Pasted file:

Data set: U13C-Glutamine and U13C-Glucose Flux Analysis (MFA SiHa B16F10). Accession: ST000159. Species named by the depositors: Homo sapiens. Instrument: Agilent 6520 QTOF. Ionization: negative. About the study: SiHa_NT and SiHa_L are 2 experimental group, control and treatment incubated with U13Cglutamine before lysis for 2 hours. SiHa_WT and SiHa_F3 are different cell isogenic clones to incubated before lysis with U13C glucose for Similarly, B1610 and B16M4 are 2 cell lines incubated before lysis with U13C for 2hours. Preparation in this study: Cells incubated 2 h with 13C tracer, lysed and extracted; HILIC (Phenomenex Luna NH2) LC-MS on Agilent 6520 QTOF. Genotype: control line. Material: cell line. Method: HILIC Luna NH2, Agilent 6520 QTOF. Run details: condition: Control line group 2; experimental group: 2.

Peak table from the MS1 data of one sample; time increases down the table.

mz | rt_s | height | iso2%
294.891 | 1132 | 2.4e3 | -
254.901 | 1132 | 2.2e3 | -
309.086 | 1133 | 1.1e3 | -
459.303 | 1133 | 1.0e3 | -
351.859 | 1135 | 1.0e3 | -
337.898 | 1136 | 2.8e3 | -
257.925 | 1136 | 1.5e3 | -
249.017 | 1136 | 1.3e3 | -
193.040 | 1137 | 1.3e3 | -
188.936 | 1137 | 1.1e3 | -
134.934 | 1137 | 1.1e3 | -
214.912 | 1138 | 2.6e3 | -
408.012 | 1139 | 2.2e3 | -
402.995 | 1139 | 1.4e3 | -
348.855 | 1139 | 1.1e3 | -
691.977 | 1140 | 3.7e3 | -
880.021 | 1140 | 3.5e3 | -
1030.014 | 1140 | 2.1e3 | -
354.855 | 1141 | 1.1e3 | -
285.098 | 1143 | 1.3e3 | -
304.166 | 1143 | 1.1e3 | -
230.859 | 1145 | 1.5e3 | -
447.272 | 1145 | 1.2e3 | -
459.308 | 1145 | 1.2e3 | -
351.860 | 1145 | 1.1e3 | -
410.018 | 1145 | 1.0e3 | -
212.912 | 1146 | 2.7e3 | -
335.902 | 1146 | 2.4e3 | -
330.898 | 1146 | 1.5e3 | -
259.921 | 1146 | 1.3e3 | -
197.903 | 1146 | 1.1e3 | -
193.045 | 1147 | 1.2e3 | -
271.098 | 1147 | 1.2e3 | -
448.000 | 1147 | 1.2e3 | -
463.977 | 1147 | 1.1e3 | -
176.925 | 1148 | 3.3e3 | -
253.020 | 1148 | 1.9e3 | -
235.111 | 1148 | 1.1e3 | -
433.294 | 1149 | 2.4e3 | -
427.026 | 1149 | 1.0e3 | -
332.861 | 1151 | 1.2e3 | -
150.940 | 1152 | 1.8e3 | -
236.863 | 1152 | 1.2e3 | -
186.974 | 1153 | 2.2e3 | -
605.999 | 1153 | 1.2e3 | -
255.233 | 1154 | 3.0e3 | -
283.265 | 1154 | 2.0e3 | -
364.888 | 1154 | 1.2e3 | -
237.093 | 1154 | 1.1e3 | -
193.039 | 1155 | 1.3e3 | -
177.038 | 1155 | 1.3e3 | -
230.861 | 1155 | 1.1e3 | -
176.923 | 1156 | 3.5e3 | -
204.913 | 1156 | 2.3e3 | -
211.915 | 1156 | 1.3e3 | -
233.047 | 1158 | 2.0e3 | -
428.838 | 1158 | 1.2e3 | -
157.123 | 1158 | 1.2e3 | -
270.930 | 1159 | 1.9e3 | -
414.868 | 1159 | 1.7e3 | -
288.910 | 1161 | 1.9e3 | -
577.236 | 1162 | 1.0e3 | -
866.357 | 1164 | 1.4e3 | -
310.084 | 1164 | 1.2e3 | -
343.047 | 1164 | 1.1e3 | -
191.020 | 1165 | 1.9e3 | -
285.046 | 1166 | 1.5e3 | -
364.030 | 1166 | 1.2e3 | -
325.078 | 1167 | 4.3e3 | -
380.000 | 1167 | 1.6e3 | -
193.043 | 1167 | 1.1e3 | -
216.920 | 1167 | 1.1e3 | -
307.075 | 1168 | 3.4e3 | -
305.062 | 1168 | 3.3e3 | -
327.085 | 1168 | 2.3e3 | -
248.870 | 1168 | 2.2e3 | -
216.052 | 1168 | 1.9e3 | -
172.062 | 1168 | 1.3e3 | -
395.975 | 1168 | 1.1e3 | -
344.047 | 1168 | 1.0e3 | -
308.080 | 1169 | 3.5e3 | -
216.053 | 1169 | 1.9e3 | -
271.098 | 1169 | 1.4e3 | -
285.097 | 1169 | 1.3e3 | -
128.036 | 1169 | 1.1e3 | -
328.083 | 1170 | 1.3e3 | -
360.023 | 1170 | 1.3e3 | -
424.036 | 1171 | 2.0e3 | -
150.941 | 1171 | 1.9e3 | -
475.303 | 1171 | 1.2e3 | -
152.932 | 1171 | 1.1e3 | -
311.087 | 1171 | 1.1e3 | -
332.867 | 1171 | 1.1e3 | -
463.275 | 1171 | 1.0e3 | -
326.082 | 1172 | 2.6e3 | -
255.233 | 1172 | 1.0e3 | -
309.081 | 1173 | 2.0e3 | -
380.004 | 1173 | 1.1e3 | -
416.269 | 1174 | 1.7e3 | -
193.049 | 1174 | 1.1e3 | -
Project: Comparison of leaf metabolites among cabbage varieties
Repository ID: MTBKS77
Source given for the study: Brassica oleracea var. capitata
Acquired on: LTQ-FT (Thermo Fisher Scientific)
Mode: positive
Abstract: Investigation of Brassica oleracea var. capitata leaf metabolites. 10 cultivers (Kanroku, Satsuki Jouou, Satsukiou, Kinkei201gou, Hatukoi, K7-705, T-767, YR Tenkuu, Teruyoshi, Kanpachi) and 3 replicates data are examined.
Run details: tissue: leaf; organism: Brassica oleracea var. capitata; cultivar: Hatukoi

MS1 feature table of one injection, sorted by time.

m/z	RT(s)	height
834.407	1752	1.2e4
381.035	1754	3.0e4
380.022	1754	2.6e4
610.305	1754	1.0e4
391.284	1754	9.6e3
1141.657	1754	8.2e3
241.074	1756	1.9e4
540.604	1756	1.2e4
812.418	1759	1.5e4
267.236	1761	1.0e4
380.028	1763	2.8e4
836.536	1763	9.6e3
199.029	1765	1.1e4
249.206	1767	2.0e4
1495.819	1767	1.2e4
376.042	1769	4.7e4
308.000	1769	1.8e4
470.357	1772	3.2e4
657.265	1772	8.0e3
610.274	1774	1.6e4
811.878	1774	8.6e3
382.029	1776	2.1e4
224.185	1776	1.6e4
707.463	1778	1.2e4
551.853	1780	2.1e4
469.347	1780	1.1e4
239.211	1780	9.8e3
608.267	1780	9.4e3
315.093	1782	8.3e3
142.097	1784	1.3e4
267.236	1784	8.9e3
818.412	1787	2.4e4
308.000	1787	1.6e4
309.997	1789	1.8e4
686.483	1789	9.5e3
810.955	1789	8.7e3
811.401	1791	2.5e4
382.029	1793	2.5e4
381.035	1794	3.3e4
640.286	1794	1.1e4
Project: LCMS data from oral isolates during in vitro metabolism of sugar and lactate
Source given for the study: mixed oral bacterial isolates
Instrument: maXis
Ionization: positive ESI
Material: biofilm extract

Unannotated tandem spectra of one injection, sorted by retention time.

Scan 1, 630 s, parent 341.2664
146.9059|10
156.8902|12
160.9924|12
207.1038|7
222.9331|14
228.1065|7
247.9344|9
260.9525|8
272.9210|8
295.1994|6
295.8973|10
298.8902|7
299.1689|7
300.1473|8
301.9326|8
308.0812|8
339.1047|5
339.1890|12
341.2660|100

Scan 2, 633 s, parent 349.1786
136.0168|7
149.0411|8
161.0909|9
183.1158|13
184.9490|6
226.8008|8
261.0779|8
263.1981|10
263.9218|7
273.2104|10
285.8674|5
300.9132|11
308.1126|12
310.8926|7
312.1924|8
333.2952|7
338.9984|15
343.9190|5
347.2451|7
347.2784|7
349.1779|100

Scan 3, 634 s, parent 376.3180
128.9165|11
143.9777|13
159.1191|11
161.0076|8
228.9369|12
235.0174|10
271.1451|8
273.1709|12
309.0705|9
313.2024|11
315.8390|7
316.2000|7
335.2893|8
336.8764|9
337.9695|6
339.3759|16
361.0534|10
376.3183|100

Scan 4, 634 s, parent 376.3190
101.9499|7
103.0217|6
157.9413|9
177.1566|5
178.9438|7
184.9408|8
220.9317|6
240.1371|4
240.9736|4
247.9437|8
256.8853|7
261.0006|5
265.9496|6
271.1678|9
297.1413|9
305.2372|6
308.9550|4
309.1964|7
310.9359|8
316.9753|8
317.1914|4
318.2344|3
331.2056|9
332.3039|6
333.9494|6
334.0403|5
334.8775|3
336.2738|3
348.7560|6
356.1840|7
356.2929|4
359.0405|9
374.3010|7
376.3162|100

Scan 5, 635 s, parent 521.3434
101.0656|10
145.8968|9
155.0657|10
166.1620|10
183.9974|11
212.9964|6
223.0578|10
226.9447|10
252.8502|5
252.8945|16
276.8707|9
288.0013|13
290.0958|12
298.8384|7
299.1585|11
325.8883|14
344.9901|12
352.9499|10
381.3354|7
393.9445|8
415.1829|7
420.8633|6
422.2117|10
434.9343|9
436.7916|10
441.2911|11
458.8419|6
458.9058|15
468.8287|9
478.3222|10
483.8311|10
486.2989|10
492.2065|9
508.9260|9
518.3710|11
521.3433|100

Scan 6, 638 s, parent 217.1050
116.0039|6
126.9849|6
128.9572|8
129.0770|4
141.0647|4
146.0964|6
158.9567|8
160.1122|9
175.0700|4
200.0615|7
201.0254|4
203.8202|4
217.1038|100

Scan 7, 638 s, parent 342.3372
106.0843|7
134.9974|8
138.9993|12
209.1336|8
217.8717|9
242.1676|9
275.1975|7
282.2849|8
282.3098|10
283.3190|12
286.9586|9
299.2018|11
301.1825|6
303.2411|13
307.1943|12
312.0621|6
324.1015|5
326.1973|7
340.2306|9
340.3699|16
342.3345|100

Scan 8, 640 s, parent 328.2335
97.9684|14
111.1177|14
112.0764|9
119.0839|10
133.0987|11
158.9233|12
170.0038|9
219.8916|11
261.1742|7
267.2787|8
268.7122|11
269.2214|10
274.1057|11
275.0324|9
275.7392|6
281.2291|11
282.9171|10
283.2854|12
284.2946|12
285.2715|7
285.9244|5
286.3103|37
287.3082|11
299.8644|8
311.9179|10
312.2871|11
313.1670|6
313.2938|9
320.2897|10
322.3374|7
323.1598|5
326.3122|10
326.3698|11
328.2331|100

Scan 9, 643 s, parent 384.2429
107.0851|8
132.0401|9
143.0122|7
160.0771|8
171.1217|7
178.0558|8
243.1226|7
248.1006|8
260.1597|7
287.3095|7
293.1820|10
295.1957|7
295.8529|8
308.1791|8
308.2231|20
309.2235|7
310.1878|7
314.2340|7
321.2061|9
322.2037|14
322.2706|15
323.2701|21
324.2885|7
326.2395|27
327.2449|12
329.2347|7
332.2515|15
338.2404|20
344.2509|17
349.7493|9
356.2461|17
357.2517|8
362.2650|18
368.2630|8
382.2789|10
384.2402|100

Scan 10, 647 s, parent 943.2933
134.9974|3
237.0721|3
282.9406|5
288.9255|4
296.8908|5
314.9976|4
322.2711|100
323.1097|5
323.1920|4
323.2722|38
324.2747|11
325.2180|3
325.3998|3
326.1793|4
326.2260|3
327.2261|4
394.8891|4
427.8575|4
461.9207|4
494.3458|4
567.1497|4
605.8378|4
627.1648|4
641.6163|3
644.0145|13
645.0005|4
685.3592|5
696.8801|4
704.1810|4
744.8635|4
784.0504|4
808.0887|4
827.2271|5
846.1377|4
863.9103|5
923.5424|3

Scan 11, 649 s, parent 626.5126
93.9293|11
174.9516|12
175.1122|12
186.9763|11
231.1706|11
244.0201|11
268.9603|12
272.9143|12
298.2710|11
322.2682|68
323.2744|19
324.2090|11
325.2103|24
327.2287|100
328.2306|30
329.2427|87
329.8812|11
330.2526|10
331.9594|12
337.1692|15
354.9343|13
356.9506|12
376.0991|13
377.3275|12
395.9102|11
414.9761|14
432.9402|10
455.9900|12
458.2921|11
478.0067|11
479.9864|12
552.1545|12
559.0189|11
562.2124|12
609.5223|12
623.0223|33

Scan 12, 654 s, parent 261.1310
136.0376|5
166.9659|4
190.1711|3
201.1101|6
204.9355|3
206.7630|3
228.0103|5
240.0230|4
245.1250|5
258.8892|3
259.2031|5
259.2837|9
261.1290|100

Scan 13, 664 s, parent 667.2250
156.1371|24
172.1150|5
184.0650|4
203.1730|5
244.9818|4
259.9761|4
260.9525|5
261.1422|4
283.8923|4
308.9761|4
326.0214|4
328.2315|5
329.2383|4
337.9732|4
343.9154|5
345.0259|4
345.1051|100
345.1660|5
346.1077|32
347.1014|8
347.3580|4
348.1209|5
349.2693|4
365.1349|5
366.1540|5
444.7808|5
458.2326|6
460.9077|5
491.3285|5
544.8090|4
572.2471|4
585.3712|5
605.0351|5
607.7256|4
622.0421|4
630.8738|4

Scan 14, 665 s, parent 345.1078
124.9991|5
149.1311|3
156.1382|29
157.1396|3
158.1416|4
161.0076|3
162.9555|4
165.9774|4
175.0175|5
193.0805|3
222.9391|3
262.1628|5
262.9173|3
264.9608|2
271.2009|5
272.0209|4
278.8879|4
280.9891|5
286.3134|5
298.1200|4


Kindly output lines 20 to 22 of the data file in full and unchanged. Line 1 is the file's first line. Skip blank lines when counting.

880.021 | 1140 | 3.5e3 | -
1030.014 | 1140 | 2.1e3 | -
354.855 | 1141 | 1.1e3 | -